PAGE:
Tuesday, March 16, 2010

Papal Visit: people in Birmingham have souls too!

Well finally the Papal Visit has been announced. The Catholic Church is understandably overjoyed (as is the UK government), the British Humanist Association are equally understandably disappointed, and cyclists - it seems - are concerned about the affect of the visit on the finale of the Tour of Britain. There is a nice bright shiny website - which some Anglicans think is better than many of their own - and a prayer to help us prepare for the visit.

No doubt there are many matters which will get repeated airing in the media - such as the financing of the visit (this is a state visit, but the pastoral elements are expected to cost the Church in England and Wales about £6m) and the general anti-catholic menu of the ‘Protest the Pope’ brigade (which basically boils down to no free speech for those who disagree with them).

The itinerary on the official website for the visit gives thin details (in rather small print) of the major events of the visit, some of which are obviously not yet ready to be fully announced, such as “an event focussing on education”.

But here’s an interesting thing - if you are prepared to follow my reading between the lines.
The itinerary  for Thursday 16th to Sunday 19th September gives the arrival in Scotland and a public mass, a visit to the West Midlands and then a series of impressive state and ecumenical events in London, including visits to Westminster Hall, Lambeth Palace and Westminster Abbey. A simple reading of the itinerary suggests that the Pope will travel south from Scotland, and concluding his visit in the great city of London, stopping off in the Midlands on the way.
But look again. There is no public mass in London, in fact no mention of Mass at all, and it is surely inconceivable that the Holy Father will spend four days in England and not be seen at Mass on Sunday - isn’t it? And isn’t it also unlikely that the public Mass he will be celebrating in England - at Coventry Airport - for the beatification of John Henry Newman - will be on any day other than Sunday? And doesn’t it seem likely that the only public mass in England will be the climax of the visit?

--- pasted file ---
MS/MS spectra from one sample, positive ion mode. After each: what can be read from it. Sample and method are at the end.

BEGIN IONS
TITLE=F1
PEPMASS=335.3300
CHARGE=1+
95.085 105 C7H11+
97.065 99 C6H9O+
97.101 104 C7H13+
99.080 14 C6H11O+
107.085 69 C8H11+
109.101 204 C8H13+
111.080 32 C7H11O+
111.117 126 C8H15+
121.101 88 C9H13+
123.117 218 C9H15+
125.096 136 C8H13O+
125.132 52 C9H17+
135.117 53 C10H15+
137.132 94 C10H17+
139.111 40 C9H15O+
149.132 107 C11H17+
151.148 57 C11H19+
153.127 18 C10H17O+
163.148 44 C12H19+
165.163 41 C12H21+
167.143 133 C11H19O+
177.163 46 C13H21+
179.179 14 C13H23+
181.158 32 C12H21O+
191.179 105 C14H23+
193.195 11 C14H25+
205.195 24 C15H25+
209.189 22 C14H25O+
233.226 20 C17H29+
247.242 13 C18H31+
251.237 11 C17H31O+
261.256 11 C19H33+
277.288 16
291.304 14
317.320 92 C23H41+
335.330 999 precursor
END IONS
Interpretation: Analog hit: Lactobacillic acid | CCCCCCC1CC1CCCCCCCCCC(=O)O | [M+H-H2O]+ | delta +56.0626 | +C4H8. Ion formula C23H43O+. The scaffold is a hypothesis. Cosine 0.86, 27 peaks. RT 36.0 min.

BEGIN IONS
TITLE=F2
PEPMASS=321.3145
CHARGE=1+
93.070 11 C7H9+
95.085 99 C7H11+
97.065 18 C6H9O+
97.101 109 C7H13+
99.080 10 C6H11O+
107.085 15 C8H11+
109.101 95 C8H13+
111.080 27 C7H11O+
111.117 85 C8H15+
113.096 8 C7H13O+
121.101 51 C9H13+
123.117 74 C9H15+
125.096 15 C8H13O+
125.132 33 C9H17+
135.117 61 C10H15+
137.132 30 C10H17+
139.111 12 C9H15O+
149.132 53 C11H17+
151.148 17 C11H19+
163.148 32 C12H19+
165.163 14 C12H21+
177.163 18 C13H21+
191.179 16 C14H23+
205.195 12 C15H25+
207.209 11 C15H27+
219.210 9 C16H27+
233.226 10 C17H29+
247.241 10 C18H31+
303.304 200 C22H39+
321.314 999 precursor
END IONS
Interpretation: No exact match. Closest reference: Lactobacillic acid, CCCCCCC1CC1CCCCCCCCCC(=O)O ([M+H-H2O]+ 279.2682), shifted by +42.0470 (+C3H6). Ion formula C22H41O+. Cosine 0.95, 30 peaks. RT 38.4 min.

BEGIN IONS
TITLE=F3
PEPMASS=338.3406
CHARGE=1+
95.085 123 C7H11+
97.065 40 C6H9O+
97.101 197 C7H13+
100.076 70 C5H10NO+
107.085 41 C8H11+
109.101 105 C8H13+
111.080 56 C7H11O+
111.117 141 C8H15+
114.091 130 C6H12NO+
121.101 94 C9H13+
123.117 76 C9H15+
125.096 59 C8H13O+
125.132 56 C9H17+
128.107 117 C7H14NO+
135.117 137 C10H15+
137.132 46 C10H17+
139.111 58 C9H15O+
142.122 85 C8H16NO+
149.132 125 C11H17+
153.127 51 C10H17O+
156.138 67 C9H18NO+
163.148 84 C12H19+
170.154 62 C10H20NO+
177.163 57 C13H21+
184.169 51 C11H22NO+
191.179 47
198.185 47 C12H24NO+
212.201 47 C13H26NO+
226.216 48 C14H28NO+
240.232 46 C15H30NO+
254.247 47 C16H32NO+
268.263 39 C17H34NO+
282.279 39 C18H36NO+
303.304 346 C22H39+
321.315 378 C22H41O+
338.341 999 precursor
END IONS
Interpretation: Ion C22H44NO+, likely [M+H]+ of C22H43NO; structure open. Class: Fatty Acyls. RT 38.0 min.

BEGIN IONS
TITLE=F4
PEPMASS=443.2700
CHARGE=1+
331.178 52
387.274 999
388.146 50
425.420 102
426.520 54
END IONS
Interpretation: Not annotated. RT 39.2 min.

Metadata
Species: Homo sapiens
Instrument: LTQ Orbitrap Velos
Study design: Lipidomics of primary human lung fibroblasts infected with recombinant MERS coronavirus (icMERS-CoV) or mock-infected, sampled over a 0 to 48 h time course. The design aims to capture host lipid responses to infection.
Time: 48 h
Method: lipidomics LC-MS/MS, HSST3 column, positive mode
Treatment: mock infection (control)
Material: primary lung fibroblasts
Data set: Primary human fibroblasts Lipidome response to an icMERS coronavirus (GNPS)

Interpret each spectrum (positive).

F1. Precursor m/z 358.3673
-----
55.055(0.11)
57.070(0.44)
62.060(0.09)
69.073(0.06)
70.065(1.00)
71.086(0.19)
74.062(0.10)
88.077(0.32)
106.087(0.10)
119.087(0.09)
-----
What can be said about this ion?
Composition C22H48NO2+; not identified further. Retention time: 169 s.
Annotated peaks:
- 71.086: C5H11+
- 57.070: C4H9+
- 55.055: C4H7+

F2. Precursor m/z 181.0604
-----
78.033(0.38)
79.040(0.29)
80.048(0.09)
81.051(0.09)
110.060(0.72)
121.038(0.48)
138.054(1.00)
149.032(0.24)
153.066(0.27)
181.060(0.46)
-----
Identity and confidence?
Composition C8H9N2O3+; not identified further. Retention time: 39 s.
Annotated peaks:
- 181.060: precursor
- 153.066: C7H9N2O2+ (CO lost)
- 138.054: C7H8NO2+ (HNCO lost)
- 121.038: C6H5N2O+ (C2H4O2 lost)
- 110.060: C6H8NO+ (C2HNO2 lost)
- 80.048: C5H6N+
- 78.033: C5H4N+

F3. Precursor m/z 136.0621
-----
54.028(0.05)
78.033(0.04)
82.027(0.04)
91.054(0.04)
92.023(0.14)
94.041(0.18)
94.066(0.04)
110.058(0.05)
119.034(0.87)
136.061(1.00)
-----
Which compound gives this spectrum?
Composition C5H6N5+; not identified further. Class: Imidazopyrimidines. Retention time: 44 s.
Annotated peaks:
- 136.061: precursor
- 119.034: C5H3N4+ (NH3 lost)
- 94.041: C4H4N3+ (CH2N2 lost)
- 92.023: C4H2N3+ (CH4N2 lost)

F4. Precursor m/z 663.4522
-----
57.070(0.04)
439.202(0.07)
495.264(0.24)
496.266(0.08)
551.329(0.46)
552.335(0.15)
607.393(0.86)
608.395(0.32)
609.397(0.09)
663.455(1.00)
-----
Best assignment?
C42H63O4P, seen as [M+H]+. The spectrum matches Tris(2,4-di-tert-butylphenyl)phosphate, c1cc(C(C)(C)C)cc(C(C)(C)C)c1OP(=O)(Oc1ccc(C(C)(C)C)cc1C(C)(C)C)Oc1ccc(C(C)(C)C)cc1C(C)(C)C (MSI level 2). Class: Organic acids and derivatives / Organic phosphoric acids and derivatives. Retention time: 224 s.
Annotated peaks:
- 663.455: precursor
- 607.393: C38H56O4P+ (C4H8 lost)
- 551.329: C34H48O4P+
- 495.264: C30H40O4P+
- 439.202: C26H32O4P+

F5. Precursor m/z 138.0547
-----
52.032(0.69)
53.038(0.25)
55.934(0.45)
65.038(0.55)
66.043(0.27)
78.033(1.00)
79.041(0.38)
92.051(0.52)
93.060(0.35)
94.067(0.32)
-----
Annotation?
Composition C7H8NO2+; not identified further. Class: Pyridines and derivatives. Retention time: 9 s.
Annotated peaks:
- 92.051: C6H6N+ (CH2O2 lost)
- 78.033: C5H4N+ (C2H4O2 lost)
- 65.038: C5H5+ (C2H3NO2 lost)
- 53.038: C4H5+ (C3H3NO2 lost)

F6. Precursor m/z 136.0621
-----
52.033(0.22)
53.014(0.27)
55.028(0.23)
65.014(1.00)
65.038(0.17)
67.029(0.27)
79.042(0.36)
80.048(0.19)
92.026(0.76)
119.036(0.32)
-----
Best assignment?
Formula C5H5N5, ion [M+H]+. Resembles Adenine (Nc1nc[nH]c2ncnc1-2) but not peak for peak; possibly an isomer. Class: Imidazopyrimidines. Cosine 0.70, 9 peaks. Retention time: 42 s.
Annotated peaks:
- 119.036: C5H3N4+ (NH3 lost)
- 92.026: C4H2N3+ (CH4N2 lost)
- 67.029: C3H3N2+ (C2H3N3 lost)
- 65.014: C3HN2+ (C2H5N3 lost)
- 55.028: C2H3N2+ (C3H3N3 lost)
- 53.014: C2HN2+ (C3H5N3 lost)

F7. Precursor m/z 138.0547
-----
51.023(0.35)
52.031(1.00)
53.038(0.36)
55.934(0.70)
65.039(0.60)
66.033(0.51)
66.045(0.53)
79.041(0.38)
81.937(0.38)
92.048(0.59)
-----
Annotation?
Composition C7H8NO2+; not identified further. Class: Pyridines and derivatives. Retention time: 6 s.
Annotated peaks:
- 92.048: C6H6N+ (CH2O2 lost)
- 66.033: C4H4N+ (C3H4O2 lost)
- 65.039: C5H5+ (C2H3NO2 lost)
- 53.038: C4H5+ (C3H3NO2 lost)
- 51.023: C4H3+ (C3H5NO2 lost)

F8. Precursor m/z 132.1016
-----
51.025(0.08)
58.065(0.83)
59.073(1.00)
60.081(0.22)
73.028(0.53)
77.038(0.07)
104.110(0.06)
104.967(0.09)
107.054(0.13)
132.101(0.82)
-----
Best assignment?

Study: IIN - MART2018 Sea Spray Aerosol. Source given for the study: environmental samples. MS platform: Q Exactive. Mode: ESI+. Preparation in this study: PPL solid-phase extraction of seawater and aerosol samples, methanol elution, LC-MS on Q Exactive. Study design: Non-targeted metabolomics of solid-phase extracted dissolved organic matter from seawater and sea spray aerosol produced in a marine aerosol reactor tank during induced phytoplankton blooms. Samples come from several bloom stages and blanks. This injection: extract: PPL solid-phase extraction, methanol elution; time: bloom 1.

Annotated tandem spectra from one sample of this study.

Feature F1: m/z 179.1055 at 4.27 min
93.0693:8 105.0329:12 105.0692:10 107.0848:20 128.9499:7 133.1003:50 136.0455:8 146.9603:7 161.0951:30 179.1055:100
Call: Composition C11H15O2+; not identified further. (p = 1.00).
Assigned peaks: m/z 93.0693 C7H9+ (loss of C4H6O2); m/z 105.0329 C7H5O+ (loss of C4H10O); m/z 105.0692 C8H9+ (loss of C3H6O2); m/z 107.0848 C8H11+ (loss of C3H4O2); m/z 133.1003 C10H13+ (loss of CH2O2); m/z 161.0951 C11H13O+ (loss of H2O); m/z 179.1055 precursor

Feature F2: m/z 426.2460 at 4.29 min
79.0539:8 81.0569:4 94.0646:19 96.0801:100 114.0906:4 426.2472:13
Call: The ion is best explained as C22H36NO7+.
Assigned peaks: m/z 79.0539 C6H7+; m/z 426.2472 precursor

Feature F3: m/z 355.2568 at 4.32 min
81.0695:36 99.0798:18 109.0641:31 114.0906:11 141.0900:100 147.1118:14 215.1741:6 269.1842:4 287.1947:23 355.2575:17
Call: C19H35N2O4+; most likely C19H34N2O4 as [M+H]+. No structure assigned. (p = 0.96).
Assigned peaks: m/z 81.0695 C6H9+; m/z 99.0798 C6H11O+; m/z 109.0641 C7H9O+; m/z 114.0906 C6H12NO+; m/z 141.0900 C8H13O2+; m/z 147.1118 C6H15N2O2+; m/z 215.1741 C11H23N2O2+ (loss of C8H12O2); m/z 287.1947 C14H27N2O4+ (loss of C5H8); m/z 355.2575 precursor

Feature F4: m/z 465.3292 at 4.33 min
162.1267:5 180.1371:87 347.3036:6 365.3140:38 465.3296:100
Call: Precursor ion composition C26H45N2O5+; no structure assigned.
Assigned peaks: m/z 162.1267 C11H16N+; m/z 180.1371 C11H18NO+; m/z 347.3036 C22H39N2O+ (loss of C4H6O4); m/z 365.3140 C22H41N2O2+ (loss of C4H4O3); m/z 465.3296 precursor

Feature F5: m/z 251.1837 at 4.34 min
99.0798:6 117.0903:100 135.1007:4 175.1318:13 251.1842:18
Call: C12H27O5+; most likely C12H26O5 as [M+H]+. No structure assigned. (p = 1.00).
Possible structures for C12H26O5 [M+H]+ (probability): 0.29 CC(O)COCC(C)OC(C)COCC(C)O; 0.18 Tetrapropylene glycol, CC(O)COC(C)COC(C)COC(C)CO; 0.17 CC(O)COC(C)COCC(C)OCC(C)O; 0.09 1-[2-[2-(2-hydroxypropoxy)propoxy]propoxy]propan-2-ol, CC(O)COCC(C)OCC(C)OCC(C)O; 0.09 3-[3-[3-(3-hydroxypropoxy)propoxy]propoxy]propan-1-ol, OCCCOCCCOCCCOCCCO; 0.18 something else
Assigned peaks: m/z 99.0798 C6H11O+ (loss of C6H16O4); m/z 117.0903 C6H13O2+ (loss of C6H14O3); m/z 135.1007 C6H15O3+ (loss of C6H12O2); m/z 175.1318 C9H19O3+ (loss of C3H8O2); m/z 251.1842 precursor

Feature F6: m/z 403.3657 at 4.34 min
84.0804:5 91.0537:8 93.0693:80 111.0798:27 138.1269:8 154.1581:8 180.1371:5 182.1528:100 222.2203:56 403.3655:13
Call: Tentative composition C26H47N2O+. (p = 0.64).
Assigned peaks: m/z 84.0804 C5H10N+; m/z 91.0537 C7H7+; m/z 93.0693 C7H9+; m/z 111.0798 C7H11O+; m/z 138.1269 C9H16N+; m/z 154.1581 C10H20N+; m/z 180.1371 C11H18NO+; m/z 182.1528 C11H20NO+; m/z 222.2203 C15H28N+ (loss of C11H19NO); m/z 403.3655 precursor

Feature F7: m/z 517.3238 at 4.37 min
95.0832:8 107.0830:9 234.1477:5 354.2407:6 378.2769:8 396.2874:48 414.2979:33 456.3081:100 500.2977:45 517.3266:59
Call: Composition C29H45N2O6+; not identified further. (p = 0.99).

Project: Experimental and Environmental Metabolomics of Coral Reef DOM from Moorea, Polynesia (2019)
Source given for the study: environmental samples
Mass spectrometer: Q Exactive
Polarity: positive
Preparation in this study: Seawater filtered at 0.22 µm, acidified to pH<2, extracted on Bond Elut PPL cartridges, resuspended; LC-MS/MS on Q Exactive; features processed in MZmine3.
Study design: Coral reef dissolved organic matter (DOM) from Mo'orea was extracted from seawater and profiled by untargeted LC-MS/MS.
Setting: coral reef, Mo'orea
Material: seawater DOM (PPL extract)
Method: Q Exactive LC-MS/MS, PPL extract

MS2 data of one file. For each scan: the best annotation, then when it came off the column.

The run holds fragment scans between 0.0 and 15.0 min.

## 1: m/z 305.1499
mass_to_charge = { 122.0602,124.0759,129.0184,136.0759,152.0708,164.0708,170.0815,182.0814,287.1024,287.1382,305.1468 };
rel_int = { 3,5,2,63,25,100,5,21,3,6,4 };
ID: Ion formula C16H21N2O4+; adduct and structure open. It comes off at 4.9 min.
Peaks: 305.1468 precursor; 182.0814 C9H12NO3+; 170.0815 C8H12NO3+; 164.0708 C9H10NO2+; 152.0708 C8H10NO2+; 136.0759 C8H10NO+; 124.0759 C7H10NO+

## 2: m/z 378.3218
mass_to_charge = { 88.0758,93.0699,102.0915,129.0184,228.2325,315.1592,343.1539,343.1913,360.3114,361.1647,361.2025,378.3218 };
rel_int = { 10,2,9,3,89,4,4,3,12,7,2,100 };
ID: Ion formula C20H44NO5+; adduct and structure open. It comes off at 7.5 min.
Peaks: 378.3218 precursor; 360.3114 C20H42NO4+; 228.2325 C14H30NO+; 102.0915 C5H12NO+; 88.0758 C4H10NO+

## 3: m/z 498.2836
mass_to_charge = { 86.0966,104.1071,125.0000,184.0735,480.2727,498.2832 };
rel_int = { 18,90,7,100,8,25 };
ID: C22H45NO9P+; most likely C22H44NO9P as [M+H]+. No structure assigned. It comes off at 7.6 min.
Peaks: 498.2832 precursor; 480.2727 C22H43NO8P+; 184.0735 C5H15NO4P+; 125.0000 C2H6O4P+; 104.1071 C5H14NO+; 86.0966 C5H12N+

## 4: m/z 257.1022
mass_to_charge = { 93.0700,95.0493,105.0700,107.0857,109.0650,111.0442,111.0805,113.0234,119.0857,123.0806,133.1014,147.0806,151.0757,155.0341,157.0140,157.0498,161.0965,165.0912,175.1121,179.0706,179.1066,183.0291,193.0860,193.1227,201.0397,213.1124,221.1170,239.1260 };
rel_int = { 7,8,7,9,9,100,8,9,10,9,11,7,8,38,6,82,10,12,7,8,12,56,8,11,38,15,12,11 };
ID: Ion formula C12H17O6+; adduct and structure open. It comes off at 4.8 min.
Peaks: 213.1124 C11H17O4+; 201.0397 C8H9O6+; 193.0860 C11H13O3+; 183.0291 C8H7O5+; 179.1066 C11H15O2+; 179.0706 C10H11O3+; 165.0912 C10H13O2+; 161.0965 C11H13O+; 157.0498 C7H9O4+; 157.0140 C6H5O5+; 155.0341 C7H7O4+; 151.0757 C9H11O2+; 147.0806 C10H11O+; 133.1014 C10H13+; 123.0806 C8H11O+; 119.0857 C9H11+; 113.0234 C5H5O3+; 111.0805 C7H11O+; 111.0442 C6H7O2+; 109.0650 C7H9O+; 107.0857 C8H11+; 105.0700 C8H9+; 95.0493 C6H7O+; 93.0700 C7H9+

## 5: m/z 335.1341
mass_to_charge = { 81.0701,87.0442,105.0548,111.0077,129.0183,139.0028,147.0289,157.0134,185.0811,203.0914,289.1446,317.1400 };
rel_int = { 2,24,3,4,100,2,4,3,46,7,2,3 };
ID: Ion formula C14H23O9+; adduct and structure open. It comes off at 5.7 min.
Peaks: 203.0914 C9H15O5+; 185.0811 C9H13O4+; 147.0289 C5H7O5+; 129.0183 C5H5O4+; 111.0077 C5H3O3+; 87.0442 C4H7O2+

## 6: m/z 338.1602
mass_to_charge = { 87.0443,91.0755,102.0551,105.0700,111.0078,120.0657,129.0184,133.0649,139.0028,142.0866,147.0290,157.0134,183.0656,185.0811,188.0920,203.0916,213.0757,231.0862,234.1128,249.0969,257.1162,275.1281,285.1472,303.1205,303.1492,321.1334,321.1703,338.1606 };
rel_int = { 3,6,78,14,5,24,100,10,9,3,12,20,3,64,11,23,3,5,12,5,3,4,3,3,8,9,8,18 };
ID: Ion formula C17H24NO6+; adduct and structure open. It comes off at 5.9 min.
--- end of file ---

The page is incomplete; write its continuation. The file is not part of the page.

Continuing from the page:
It does - and it will be: the beatification mass - according to our understanding here in the Archdiocese of Birmingham, where planning has been underway for quite some time - will be on Sunday 19th September, at Coventry Airport, the venue used for the visit of Pope John Paul II in 1982.

So how come the visit to the Newman's own Archdiocese of Birmingham is tucked into the middle of the official itinerary?

Well, perhaps it wasn’t. The description of the events in the official press release has a rather different emphasis, and the statement from Buckingham Palace gets the order of events exactly right. And the text of the itinerary says “The Holy Father will also [my emphasis] visit the West Midlands”. A minor point perhaps - but doesn’t the ‘also’ suggest that this was intended to be at the end of the itinerary rather than in the middle?
I wonder if someone in the Archdiocese of Westminster thought it unseemly that the Birmingham Archdiocese be seen to be the climax of the Visit?

However, in Newman's own words - People in Birmingham have souls too.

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